With temperatures expected to hit 30c across the Isle of Wight this weekend and things hotting up once again today (Friday) also, the Isle of Wight NHS Trust have issued a number of top tips to help keep Islanders cool and safe.
Next week also looks incredibly hot before things start to cool down a little.
Dr Barbara Stuttle CBE, Director of Nursing and Community Services at Isle of Wight NHS Trust says:
“Hot weather can be dangerous for those with pre-existing conditions, especially serious chronic conditions. Ensure that you drink lots of water and stay out of the sun, preferably somewhere cool, if you can. If you have to go out in the sun make sure you cover-up – hats, loose fitting clothes and sun tan cream.
“We would urge everyone to ensure that they follow our top tips for staying cool and safe during this heatwave.”
The recent heatwave has seen an extra 50 people a day visit St Mary’s Hospital with around 180 visits to the emergency department – compared to an average day of 120. Extra beds have been made available to cope.
Top tips for keeping cool and safe:
• Shut windows and pull down the shades when it is hotter outside. You can open the windows for ventilation when it is cooler
• Avoid the heat: stay out of the sun and don’t go out between 11:00 and 15:00 (the hottest part of the day) if you’re vulnerable to the effects of heat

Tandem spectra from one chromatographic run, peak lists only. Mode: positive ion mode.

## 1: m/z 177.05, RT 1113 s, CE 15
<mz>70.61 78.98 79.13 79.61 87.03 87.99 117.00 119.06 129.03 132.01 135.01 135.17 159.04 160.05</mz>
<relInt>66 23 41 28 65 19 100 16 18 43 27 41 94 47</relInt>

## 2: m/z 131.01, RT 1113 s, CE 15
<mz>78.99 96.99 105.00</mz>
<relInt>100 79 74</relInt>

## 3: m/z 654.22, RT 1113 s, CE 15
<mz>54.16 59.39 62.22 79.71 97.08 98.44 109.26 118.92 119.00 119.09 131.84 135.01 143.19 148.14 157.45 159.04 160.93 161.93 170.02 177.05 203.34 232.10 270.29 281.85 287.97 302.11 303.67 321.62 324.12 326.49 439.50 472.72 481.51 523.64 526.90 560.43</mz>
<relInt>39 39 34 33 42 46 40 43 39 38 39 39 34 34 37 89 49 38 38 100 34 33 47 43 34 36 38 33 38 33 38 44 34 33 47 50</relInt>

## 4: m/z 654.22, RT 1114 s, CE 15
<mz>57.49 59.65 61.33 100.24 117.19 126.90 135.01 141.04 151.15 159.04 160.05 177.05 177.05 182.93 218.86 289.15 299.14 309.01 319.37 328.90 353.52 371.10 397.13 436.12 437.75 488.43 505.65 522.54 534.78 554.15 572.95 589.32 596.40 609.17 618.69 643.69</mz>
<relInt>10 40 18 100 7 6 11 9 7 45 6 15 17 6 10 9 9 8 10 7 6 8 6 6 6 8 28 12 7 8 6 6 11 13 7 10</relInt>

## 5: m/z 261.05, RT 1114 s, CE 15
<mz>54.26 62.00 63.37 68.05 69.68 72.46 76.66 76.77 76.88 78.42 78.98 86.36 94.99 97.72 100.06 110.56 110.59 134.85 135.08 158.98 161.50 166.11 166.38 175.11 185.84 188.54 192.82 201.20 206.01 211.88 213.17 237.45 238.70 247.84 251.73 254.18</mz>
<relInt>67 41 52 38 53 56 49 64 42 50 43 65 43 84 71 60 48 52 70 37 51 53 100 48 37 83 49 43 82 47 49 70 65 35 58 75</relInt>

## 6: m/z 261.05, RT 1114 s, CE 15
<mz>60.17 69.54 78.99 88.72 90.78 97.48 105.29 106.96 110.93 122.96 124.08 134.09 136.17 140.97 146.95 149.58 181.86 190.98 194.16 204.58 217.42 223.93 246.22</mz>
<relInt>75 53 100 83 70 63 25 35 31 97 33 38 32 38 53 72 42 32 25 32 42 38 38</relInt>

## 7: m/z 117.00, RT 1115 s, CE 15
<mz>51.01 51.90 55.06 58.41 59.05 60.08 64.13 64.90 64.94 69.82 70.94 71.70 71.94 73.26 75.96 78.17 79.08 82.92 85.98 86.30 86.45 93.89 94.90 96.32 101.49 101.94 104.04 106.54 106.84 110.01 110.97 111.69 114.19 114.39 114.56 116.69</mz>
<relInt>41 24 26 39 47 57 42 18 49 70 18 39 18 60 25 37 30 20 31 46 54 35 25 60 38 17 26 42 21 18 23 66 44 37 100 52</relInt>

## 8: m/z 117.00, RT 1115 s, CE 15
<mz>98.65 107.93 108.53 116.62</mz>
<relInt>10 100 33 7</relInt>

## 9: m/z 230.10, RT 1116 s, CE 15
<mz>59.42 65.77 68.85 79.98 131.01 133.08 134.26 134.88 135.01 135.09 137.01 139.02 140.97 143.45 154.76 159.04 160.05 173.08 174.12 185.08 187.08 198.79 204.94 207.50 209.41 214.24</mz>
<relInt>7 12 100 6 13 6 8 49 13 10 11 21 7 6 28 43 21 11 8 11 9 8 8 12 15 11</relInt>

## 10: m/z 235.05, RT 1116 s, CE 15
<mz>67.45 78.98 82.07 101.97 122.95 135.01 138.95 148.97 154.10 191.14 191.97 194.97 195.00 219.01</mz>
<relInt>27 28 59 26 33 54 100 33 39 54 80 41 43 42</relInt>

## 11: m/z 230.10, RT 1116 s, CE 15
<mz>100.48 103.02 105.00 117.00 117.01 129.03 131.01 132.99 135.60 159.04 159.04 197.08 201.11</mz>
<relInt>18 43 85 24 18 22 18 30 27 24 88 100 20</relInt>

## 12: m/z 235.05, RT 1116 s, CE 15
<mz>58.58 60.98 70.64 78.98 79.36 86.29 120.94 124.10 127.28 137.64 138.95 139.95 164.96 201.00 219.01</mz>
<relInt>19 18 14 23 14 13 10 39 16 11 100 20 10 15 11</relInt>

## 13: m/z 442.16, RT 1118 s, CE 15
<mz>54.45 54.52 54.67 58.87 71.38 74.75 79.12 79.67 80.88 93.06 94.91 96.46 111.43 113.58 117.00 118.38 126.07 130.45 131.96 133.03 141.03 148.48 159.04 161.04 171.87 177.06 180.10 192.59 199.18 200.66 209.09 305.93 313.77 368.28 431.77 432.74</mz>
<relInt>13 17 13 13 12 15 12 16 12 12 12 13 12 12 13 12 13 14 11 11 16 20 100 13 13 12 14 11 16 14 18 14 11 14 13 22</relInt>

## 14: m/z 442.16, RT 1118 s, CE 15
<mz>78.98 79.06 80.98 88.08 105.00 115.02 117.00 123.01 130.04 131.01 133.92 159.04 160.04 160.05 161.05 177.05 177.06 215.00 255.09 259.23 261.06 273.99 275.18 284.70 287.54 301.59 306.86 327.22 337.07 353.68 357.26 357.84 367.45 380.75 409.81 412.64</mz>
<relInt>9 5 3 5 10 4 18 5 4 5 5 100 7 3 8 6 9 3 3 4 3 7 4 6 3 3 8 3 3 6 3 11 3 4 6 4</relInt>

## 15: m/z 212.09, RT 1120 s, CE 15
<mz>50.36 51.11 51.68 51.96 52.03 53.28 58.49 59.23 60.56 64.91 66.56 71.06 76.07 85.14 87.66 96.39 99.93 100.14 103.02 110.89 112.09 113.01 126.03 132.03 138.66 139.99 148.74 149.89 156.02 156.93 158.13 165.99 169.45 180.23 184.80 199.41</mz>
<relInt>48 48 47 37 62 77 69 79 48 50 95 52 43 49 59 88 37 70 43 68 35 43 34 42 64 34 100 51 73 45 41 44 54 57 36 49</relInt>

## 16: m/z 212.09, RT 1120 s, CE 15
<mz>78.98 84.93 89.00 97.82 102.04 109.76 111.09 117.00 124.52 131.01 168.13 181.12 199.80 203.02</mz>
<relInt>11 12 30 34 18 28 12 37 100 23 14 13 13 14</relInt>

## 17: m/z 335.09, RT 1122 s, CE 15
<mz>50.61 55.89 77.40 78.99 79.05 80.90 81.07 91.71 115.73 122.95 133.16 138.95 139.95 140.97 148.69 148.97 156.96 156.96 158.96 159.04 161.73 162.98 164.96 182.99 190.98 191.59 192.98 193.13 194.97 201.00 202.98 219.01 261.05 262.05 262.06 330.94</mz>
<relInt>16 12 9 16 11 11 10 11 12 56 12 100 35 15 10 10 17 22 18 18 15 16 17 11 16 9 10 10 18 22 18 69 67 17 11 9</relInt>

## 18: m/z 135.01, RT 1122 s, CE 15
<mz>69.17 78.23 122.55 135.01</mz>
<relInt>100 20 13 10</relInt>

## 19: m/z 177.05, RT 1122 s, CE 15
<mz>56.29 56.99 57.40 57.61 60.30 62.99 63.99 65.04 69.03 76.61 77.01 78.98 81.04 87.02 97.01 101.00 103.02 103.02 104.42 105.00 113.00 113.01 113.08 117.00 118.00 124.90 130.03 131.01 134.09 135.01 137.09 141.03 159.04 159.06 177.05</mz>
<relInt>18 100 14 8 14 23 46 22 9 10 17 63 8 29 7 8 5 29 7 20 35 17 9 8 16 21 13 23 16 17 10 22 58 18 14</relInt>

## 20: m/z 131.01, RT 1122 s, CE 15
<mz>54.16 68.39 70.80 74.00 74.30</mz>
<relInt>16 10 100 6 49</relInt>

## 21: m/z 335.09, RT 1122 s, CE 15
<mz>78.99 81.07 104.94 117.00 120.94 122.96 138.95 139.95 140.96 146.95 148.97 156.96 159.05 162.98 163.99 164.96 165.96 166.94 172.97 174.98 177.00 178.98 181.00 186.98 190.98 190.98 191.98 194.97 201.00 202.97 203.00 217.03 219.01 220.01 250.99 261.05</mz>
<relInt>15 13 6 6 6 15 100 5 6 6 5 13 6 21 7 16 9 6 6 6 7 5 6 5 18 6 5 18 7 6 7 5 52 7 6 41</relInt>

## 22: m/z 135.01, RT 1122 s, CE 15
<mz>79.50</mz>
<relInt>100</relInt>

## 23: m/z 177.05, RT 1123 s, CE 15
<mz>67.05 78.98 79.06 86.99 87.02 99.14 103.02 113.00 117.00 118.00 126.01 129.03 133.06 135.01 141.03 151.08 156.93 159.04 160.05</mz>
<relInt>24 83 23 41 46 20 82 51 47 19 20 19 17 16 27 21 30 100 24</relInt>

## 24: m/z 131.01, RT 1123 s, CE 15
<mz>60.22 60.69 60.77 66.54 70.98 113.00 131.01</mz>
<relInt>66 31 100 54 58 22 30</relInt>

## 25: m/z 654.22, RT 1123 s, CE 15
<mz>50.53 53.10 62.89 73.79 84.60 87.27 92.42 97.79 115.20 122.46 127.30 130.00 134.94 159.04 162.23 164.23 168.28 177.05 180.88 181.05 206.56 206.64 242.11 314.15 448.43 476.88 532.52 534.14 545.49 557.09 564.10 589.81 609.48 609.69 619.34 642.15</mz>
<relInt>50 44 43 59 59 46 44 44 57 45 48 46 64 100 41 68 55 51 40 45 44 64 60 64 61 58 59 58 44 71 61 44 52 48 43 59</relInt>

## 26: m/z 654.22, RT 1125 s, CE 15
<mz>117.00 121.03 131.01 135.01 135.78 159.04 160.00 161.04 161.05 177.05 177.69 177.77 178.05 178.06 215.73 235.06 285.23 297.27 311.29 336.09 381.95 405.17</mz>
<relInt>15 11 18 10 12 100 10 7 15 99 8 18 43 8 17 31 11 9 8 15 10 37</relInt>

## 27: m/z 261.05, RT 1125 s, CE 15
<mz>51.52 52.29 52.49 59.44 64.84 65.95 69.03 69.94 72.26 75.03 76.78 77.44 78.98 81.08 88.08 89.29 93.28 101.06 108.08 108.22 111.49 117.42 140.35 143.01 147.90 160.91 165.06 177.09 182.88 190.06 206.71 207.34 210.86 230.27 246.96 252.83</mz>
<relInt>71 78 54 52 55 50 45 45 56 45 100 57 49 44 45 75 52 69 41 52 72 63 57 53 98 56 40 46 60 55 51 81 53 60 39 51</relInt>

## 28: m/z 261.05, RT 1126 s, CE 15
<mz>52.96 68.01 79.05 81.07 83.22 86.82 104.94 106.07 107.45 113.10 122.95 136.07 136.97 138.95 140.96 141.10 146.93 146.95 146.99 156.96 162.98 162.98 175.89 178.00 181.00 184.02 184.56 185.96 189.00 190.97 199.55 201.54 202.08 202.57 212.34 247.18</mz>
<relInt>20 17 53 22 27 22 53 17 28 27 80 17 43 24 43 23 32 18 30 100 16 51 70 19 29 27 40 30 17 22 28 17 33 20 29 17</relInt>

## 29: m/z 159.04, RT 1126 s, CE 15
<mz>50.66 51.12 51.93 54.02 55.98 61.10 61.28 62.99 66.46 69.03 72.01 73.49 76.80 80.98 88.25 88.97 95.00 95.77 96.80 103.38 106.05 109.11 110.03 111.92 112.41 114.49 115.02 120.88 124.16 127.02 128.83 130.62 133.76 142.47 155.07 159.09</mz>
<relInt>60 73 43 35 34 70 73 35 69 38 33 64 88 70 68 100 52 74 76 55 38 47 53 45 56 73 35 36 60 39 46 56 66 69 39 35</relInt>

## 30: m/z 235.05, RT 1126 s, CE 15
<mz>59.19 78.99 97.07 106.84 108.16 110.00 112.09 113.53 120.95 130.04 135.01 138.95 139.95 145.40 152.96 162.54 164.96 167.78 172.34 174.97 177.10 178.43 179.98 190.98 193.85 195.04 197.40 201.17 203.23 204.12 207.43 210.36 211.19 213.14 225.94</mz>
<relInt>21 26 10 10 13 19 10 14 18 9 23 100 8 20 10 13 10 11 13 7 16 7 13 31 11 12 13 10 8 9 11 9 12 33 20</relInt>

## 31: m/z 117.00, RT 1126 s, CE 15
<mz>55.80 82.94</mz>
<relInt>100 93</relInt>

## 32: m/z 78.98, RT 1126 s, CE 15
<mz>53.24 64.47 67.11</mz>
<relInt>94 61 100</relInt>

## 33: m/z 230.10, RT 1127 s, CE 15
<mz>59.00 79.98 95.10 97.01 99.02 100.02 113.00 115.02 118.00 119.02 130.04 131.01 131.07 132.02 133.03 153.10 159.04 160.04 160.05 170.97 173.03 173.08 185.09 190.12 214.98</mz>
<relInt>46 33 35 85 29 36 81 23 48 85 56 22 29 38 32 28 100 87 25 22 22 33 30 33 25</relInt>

• Keep rooms cool by using shades or reflective material outside the windows. If this isn’t possible, use light-coloured curtains and keep them closed (metallic blinds and dark curtains can make the room hotter)
• Have cool baths or showers, and splash yourself with cool water
• Drink cold drinks regularly, such as water and diluted fruit juice. Avoid excess alcohol, caffeine (tea, coffee and cola) or drinks high in sugar
• Plan ahead to make sure you have enough supplies, such as food, water and any medications you need
• Identify the coolest room in the house so you know where to go to keep cool
• Wear loose, cool clothing, and a hat and sunglasses if you go outdoors
• Check up on friends, relatives and neighbours who may be less able to look after themselves
The main risks posed by a heatwave are:
A heatwave can affect anyone, but the most vulnerable people are:
• older people, especially those over 75
• babies and young children
• people with a serious chronic condition, especially heart or breathing problems
• people with mobility problems – for example, people with Parkinson’s disease or who have had a stroke
• people with serious mental health problems
• people on certain medications, including those that affect sweating and temperature control
• people who misuse alcohol or drugs
• people who are physically active – for example, labourers or those doing sports